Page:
“January 20, 2021: One of Biden’s first actions was to revoke approval for the Keystone XL pipeline and impose a moratorium on oil and gas leasing on federal lands and waters. Roughly 25% of U.S. production comes from federal areas. … . The moves were part of Biden’s broader climate agenda and target to reduce U.S. greenhouse gas emissions by 50% by 2030 and achieve net-zero emissions by 2050.””


        • Bill Roche says:

          Oh …, so that’s why the left blamed our involvement in WW I on Wilson, the Depression and WW II on Roosevelt, the Korean War on Truman, the Bay of Pigs, Missile Crises, and Nam on Kennedy, and the “Crash in the Sand” on Carter. We can talk about Johnson’s gifts in domestic policy if you’d like, but I think you were being sarcastic. No president is responsible for everything that happens during their term.

  12. Personanongrata says:

    But, what’s done is done. We have accepted the new NATO as our treaty allies nd the obligation cannot be ignored. These countries fear Russia and IMO their fear must motivate our actions. pl

    What is done can be undone.

    Why should European fear dictate US foreign policy?

    The entirety of the current unpleasantness in Ukraine has been brought about by US/NATO not abiding by the promises made to Mikhail Gorbachev in 1990 and the refusal to accept that Russia considers events in Ukraine in 2022 to be existential in nature.

    Italicized/bold text was excerpted from George Washington University’s National Security Archives:

    Declassified documents show security assurances against NATO expansion to Soviet leaders from Baker, Bush, Genscher, Kohl, Gates, Mitterrand, Thatcher, Hurd, Major, and Woerner

    U.S. Secretary of State James Baker’s famous “not one inch eastward” assurance about NATO expansion in his meeting with Soviet leader Mikhail Gorbachev on February 9, 1990, was part of a cascade of assurances about Soviet security given by Western leaders to Gorbachev and other Soviet officials throughout the process of German unification in 1990 and on into 1991, according to declassified U.S., Soviet, German, British and French documents posted today by the National Security Archive at George Washington University (http://nsarchive.gwu.edu).

    The documents show that multiple national leaders were considering and rejecting Central and Eastern European membership in NATO as of early 1990 and through 1991, that discussions of NATO in the context of German unification negotiations in 1990 were not at all narrowly limited to the status of East German territory, and that subsequent Soviet and Russian complaints about being misled about NATO expansion were founded in written contemporaneous memcons and telcons at the highest levels.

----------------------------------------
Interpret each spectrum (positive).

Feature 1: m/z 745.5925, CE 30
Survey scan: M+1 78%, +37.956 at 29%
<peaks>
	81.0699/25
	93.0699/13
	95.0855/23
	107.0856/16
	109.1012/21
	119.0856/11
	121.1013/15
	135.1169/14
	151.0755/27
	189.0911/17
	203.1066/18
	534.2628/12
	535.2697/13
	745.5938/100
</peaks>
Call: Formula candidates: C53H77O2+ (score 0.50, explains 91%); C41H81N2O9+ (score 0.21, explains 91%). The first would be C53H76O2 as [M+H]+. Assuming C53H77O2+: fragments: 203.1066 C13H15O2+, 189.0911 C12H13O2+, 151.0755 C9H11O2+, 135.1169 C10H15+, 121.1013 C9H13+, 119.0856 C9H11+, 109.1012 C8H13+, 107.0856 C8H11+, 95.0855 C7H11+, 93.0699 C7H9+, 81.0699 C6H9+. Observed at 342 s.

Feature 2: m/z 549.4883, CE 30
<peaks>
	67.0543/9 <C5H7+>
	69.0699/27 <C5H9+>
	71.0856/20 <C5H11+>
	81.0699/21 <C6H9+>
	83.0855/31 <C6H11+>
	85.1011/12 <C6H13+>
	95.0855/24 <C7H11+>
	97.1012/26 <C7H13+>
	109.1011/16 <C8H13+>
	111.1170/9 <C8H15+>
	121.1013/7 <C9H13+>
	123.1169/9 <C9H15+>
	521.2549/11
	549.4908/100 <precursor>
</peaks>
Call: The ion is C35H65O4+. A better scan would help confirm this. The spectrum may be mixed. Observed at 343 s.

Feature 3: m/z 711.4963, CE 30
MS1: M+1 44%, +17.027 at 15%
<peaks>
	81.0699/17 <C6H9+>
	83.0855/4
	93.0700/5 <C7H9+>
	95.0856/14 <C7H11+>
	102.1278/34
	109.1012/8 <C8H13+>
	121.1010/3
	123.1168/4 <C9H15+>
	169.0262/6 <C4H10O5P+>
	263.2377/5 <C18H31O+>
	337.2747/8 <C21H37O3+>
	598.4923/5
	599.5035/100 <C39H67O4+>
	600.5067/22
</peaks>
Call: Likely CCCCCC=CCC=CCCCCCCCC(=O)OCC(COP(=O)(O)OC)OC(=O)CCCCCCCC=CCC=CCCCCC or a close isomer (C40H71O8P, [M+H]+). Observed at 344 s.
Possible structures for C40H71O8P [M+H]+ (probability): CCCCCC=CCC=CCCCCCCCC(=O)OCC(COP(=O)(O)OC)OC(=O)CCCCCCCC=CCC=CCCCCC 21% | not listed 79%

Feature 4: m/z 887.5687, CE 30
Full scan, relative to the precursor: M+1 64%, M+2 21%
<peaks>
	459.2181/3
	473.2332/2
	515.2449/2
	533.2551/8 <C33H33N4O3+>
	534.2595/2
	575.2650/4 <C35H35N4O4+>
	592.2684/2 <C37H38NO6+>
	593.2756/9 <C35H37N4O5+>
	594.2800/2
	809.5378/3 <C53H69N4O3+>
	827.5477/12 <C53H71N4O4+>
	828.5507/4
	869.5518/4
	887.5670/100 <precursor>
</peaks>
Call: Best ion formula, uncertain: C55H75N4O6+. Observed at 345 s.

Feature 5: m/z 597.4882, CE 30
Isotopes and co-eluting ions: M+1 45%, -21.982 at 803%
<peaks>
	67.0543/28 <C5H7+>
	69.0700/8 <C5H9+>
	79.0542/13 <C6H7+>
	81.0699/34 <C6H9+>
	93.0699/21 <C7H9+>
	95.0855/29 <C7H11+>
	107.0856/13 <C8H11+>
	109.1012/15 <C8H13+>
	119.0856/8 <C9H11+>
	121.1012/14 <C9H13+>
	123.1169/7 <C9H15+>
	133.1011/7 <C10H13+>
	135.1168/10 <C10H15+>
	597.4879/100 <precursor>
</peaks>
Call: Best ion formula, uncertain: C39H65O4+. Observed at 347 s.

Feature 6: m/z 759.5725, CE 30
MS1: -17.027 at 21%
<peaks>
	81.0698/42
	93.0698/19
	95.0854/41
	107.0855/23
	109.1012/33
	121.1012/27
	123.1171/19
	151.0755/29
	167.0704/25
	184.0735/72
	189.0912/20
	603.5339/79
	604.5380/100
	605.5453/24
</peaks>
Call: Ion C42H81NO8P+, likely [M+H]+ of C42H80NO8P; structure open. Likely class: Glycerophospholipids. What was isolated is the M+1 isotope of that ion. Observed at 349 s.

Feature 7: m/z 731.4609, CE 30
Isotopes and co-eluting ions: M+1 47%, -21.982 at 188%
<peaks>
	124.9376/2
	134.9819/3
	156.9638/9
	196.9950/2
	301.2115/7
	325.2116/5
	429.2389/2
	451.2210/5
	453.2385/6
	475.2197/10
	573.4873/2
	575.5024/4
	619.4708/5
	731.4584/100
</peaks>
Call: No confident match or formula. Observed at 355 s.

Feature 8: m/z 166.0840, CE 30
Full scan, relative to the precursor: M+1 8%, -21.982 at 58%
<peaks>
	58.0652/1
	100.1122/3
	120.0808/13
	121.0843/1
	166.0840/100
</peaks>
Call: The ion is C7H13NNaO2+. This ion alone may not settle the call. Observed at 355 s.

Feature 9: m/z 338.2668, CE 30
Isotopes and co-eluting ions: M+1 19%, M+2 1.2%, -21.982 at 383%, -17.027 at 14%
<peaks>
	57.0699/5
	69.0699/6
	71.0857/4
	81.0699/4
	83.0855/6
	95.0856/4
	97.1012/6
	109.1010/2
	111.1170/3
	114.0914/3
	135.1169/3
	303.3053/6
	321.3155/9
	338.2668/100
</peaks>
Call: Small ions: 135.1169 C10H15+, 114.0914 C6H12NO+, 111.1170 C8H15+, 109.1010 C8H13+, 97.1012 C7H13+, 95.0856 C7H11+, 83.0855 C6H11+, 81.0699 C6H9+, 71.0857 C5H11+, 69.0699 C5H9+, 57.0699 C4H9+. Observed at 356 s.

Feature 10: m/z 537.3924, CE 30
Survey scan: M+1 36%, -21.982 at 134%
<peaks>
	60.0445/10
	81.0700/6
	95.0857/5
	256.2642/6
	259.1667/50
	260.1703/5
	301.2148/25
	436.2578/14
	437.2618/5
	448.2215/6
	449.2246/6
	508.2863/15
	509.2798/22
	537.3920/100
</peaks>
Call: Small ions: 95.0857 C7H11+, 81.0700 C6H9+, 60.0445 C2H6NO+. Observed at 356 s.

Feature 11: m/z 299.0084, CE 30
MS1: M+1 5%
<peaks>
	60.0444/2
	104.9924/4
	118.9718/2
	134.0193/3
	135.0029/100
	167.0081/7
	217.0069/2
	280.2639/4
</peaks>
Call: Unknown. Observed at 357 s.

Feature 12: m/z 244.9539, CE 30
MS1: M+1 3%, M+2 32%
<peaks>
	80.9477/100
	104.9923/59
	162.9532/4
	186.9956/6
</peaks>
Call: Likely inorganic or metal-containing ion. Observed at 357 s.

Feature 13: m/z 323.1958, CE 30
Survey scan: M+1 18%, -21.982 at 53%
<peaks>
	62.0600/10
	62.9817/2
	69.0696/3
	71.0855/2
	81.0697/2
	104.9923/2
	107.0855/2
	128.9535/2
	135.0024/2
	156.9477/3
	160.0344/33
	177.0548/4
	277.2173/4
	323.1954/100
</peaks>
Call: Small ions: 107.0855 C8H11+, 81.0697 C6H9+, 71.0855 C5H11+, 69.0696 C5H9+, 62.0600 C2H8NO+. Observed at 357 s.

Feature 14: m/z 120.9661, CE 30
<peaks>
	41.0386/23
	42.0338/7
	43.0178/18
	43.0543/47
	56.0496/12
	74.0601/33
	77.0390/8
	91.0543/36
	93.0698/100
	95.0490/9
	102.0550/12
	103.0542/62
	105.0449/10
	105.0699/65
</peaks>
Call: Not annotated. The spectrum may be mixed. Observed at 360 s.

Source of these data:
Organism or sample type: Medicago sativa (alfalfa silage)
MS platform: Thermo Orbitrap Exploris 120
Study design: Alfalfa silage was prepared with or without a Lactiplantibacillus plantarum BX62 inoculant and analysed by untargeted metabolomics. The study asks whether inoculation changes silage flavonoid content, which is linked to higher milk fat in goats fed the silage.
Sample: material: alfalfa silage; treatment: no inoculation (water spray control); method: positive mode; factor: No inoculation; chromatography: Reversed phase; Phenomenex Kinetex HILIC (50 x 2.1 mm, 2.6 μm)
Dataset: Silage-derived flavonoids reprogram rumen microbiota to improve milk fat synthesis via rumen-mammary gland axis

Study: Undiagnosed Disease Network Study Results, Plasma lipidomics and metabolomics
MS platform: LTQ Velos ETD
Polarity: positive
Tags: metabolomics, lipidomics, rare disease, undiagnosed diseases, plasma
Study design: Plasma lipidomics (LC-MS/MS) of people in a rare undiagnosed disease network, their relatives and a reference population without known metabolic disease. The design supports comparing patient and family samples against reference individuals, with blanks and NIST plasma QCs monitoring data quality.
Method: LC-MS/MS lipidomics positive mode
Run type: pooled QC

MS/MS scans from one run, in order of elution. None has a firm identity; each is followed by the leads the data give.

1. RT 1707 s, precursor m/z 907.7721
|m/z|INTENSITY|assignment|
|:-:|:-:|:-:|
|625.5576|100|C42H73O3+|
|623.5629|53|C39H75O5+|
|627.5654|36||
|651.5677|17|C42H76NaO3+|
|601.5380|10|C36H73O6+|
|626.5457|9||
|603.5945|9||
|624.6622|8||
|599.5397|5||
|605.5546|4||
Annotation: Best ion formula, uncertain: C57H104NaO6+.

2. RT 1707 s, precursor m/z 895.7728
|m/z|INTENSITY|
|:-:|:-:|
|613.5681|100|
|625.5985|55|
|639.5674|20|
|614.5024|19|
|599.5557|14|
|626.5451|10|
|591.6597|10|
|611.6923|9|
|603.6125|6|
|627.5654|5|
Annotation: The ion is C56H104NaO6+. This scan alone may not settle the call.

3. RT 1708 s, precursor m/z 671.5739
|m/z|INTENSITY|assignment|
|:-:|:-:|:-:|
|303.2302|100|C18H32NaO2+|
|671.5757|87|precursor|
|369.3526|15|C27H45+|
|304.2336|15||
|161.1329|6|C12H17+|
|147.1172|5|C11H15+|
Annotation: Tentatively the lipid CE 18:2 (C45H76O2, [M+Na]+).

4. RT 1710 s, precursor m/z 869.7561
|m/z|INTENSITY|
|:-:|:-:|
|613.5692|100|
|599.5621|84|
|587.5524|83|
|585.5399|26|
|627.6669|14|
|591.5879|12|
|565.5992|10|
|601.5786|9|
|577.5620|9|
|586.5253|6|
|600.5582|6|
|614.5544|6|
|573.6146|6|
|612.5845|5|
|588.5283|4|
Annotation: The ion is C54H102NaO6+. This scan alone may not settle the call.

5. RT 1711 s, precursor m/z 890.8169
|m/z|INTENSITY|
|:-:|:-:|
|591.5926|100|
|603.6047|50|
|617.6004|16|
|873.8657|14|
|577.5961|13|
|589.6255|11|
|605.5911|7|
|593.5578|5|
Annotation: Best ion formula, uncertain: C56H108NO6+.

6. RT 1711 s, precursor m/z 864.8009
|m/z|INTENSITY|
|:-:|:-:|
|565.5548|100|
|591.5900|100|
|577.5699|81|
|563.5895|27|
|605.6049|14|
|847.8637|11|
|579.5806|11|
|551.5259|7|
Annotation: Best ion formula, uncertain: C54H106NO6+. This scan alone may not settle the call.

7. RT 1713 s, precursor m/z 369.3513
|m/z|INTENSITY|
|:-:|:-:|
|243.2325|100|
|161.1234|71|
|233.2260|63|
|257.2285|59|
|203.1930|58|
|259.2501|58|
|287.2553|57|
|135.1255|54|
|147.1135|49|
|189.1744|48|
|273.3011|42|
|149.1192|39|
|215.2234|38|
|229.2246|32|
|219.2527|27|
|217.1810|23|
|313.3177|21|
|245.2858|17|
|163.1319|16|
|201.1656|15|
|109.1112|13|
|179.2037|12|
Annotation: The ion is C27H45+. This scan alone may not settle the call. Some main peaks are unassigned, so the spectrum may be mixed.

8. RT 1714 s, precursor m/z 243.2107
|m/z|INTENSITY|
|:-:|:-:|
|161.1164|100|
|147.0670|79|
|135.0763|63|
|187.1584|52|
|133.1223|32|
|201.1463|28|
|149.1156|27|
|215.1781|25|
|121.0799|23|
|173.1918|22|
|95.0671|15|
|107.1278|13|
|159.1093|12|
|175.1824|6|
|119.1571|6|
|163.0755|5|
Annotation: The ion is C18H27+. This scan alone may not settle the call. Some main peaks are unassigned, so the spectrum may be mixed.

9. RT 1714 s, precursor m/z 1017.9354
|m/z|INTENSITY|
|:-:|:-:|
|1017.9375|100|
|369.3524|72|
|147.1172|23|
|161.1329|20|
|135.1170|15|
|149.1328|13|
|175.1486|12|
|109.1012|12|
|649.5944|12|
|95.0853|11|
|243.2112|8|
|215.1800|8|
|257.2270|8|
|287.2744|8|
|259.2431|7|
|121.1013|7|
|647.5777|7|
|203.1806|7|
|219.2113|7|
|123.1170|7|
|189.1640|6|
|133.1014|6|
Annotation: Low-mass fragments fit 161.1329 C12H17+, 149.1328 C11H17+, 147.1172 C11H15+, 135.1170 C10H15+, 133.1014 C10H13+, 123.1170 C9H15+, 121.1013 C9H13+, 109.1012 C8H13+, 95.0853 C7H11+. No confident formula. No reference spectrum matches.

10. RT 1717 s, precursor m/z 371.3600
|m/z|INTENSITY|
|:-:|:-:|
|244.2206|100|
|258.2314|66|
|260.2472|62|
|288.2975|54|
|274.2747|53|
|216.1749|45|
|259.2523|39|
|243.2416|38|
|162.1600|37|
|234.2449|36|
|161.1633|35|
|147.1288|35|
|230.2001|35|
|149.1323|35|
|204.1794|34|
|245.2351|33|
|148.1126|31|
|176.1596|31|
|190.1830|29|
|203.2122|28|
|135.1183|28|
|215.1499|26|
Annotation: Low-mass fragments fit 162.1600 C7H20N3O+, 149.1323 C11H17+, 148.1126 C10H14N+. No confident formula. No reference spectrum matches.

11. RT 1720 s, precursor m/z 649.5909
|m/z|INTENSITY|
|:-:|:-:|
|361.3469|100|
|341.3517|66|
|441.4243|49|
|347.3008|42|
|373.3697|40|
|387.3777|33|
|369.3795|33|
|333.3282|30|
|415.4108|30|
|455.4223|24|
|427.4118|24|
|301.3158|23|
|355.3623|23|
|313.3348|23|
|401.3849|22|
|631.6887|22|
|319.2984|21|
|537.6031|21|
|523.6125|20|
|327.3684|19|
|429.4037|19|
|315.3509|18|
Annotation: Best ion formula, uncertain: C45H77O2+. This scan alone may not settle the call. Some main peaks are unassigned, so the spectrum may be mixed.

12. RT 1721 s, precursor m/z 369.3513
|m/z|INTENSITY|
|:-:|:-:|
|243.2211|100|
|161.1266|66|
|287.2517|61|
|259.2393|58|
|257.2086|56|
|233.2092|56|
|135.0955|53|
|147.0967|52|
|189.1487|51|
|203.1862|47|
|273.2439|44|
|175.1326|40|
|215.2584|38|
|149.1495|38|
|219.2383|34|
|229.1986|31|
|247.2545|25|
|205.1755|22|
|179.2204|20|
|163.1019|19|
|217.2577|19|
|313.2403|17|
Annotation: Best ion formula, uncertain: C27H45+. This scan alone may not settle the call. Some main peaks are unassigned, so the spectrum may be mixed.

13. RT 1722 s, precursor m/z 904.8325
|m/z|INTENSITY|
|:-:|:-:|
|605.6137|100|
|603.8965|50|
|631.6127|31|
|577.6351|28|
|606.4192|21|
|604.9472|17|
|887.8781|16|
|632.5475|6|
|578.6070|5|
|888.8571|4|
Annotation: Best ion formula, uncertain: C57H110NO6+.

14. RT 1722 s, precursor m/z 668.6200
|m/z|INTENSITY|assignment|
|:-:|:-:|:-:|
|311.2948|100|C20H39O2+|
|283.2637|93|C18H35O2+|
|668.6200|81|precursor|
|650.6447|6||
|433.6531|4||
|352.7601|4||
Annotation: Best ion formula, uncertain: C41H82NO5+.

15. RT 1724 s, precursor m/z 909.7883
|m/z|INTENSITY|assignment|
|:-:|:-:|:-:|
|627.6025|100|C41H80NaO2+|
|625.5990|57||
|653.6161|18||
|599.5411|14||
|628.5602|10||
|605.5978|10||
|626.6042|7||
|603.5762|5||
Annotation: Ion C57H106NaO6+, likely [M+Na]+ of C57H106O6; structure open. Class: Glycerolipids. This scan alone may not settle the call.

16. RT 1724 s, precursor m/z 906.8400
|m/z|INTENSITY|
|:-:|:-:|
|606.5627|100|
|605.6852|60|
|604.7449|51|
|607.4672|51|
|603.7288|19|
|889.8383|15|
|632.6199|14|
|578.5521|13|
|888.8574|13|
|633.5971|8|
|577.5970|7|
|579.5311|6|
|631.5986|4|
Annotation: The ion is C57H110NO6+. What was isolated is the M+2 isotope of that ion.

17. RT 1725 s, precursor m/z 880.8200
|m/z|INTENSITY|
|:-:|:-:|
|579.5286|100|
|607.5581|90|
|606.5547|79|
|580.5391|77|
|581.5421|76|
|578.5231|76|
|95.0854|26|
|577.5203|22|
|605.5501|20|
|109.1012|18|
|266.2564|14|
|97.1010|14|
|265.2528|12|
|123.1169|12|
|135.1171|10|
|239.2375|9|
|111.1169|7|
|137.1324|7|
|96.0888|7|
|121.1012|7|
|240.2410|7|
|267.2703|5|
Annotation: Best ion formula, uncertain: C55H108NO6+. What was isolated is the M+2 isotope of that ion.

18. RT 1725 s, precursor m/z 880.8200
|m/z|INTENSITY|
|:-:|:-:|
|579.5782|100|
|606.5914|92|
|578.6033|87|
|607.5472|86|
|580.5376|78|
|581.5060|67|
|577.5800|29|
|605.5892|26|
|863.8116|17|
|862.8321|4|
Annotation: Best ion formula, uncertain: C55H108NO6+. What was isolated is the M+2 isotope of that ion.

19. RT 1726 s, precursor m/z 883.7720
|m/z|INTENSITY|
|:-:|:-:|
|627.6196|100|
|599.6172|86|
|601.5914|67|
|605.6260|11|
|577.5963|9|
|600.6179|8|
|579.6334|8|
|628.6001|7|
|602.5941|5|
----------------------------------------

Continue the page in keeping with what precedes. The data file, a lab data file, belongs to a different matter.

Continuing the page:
To pretend that Russia’s invasion of Ukraine is not in direct response to a multitude of US/NATO instigations over the past 30+ years is to pretend.

    We (ie US/NATO) made the shit sandwich and now we’ll all be taking a bite.

    The collection of nation states comprising the Europe Union have roughly 450 million persons residing within their borders and a GDP of almost 20 trillion US dollars.


    If Europe is truly in fear of Russia they are quite capable of providing for their own defense.

    We (ie US) have our own problems to attend right here/now on Main Street USA.

    Not one American life should be squandered to assuage European fear.

  13. Deap says:

    OT: 12 minutes of Democrats railing against past stolen elections and widespread election fraud -take no prisoner attitudes from those very same people now trying to hang Trump and Jan 6 up by his thumb:


    The internet is forever. We have a long way to go to ensure fair and honest elections and be able to return to a peaceful transfer of power. Lest we forget who shouted this the loudest, and whose cabinet officers are not duly appointed right now either.

  14. Babeltuap says:

    If an E-6 had a 20K a month pension Russia and Ukraine Soldiers would drop their weapons and defect to the US along with every other country which has me thinking about these 100’s of billions going to Ukraine. The war would end in 24 hrs if Russian Soldiers would turn themselves in for a large cash payment and be allowed to immigrate to the US.

  15. KMD says:

    So Janet Yellen thinks the answer to our current energy crisis is to focus on renewables. Funny how the people in power tell us we should all be driving electric vehicles and in the next breath ask us to run our air conditioning less to take the strain off the electric grid.

  16. Worth Pointing Out says:

    “We have accepted the new NATO as our treaty allies nd the obligation cannot be ignored.”

    The “obligation” contained in the NATO Charter is the same for all member states: to “assist the Party or Parties so attacked by taking forthwith, individually and in concert with the other Parties, such action as it deems necessary, including the use of armed force, to restore and maintain the security of the North Atlantic area”

    such. action. as. it. deems. necessary.

    So while Article 5 certainly authorizes the use of armed force, it does not “obligate” it.

    The USA is under no obligation to come to the rescue of any NATO member state.
    No NATO member state is under an obligation to come to the USA’s rescue.

    That’s what it says, so that’s what it means.

  17. Richard Ong says:

    Yes, rule by decree. When regular procedures are an inconvenience, go around them.

    And repeat after me, “Our democracy!”